My favorite line in writer, reviewer, and all-around nice person LaVonne Neff’s review of my book, No Easy Choice, is this one:
“If you like things cut and dried, [No Easy Choice] will drive you nuts.”
It’s true. It will. But I still think that the balanced, nuanced, maybe-this-and-also-that style in which I wrote No Easy Choice was the only way I could write it, and has actually served me and the fraught topic of reproductive ethics well.
For example, last week I had the privilege of attending the 3rd Summer Institute on Theology and Disability in Chicago, where top scholars and theologians gathered with other interested folk (including many people living with various disabilities) to talk about such light summer fare as how disability intersects with identity, and whether disability can be considered a gift. I gave a talk one afternoon titled “Hard Choices: The Promises and Perils of Genetic Screening for Disability.”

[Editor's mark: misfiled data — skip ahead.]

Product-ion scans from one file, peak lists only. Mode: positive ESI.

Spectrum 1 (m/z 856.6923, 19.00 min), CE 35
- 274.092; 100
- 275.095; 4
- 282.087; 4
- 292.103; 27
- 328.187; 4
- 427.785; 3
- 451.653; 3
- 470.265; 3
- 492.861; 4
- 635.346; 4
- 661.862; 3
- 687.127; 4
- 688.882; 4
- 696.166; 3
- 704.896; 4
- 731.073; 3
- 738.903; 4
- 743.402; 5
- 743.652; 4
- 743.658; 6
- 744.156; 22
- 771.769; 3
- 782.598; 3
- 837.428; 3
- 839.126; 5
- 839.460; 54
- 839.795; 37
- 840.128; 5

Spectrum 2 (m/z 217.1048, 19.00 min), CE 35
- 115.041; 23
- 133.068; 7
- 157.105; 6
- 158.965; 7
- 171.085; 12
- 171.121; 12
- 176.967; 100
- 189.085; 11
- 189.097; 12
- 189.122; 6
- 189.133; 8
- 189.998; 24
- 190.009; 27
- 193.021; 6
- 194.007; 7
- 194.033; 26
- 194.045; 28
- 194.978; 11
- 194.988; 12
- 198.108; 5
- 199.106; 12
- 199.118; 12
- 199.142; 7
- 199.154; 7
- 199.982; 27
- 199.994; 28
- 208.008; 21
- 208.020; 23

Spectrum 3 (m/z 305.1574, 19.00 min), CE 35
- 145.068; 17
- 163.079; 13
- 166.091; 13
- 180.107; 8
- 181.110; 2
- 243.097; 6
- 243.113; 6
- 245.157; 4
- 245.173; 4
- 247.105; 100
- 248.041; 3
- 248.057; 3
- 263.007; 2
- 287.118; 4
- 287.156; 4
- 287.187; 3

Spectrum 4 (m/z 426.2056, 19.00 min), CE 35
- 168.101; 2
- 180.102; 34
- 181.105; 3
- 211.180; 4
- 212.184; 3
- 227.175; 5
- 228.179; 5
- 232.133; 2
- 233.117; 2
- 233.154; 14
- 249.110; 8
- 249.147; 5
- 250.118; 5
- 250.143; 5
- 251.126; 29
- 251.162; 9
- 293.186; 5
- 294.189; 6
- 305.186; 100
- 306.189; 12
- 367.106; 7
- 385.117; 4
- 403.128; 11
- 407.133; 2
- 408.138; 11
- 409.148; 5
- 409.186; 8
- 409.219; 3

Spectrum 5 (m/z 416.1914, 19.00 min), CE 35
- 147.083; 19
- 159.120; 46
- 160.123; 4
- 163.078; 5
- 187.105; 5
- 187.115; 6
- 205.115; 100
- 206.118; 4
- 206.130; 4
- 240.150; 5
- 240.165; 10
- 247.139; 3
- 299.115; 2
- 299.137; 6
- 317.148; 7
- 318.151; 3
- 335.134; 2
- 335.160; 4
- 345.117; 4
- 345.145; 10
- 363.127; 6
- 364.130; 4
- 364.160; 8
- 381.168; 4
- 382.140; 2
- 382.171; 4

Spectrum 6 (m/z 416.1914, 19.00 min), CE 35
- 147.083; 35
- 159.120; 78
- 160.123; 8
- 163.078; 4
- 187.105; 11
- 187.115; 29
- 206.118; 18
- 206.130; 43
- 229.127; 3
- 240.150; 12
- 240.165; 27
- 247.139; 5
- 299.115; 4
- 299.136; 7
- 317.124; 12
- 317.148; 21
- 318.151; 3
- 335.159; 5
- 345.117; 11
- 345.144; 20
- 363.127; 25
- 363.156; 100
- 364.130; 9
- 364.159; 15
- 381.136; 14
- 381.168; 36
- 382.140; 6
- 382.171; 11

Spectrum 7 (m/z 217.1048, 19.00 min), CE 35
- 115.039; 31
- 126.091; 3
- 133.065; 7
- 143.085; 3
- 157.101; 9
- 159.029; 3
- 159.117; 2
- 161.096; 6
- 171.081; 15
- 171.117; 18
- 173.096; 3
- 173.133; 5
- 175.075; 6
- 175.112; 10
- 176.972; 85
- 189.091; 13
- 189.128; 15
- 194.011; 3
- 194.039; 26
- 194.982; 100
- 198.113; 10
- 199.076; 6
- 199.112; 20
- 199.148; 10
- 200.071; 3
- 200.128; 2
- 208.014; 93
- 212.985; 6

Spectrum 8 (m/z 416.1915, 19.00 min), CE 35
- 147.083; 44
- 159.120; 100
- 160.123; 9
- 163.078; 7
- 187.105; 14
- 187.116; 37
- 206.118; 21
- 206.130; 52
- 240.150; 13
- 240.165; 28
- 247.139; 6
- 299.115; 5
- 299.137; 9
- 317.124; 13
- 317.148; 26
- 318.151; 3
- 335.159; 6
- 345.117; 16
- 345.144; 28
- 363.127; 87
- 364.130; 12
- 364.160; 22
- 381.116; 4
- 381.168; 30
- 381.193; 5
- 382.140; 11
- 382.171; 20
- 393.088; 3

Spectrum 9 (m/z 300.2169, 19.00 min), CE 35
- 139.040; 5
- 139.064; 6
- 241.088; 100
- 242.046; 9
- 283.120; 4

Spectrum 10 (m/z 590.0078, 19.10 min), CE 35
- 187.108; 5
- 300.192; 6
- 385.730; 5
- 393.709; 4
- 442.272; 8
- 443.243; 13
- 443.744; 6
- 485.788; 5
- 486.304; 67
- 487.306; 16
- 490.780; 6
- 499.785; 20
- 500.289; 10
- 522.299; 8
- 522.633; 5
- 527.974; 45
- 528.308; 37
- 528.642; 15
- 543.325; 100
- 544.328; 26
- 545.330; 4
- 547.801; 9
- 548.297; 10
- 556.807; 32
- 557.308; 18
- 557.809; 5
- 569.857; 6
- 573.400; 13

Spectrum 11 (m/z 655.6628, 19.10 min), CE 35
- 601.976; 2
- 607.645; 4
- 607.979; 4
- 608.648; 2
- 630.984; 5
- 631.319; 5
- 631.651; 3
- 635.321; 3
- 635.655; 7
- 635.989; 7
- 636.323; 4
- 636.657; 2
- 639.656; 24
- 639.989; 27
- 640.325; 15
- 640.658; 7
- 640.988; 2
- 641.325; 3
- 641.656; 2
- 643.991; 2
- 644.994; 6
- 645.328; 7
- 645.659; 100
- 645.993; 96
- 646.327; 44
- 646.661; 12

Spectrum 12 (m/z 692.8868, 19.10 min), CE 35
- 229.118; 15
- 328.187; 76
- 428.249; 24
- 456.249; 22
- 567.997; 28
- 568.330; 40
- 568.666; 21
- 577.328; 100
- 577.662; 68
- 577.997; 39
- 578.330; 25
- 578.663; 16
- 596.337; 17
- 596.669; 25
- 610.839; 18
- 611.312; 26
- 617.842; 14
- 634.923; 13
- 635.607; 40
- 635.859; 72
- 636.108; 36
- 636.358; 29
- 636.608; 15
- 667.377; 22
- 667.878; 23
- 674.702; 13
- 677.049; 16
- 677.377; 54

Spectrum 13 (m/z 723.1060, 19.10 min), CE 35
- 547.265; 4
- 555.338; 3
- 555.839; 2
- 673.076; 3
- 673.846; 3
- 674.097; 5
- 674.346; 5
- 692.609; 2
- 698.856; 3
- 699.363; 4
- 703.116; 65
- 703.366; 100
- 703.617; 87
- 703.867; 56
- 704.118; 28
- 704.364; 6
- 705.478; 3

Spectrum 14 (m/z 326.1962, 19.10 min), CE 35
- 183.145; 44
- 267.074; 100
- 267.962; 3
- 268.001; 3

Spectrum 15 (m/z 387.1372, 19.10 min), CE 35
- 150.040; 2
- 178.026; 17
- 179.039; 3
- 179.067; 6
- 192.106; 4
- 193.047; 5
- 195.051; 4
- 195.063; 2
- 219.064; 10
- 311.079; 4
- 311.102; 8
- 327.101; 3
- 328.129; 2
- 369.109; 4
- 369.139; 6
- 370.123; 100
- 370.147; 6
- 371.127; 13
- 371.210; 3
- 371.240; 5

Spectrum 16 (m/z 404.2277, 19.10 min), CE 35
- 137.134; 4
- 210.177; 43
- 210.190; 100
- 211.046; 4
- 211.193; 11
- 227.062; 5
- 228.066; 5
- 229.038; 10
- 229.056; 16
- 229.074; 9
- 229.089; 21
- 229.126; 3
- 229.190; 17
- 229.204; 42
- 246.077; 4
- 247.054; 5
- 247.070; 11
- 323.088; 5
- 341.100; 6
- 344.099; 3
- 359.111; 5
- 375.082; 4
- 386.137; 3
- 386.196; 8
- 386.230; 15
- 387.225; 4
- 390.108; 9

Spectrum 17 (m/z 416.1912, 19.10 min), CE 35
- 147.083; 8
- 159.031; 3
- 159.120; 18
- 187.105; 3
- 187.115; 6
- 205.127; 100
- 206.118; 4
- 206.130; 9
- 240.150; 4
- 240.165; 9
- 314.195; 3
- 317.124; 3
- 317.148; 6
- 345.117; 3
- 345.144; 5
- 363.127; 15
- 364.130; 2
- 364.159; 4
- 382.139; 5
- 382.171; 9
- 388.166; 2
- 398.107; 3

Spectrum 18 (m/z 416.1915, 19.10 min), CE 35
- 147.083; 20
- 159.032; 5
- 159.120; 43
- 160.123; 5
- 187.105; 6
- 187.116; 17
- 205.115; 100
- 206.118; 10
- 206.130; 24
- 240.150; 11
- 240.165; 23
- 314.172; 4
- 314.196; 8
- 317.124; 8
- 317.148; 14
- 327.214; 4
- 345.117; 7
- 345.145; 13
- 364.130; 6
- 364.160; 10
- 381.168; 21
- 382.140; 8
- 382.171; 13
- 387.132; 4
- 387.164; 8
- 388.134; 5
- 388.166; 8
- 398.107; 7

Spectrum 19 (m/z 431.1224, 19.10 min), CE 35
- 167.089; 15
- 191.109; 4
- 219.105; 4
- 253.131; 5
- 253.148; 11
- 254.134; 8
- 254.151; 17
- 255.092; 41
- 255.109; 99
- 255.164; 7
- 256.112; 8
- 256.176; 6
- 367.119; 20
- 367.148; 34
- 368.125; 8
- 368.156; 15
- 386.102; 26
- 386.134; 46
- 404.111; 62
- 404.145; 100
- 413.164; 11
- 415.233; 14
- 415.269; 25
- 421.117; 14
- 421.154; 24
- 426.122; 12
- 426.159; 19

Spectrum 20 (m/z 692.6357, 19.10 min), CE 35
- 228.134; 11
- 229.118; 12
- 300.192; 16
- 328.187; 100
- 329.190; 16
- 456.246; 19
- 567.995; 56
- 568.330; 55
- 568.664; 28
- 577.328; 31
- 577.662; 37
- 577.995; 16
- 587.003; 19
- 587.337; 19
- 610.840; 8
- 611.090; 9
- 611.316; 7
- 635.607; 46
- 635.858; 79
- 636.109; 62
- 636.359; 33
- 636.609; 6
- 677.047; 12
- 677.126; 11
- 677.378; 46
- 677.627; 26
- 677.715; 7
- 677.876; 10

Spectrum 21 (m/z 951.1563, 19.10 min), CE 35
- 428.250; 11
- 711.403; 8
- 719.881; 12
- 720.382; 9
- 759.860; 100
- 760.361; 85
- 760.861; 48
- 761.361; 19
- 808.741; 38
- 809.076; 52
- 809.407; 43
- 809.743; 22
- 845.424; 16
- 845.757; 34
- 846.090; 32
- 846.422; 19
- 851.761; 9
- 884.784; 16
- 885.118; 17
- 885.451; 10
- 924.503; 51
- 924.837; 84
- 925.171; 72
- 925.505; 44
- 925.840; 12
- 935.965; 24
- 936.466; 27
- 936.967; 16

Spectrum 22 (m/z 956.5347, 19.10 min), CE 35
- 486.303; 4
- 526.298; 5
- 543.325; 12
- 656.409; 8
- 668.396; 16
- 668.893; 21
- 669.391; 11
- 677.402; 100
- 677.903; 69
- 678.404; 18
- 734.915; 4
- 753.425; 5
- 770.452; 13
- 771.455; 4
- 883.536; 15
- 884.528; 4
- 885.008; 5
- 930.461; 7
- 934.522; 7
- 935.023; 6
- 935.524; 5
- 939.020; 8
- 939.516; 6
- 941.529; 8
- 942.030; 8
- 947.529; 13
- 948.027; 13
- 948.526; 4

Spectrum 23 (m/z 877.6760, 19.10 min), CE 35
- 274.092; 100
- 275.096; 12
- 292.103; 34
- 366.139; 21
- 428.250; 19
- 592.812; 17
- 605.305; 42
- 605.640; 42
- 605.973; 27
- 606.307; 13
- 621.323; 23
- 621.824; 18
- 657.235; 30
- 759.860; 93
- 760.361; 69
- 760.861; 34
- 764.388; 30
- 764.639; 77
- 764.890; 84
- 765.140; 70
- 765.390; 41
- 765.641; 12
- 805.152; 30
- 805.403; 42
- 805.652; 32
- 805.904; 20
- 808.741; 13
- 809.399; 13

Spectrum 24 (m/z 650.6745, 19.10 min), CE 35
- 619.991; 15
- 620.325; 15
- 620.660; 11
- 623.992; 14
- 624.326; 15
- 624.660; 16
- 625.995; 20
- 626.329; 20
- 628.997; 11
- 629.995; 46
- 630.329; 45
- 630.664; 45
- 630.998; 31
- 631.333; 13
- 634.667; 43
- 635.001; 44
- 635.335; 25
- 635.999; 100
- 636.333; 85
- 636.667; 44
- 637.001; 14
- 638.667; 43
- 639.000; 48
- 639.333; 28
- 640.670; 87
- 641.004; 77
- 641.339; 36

It was a fantastic session, full of insightful comments and conversation from the two dozen people who came to hear me speak, and who brought their own experiences of living with disability to the conversation. Afterward, several attendees admitted that they had been hesitant to attend my session. In their experience, conversations around reproductive issues and faith deteriorate rapidly, and are marked by judgment and strife rather than grace and respect. They wondered if they were signing themselves up for a preachy, combative session—and were grateful to discover a tone of generous conversation instead. If I were preaching a clear-cut position on reproductive technology, I don’t know that I could set such a tone even if I wanted to.So, with a nod to LaVonne for her lovely review, and to the conference participants who enriched my understanding by sharing their stories with me at last week’s conference, here’s a post I wrote a few months ago explaining why I chose to write a nuanced and complex (what I call “wishy-washy,” with my tongue firmly in my cheek) book rather than a clear-cut and simplistic one.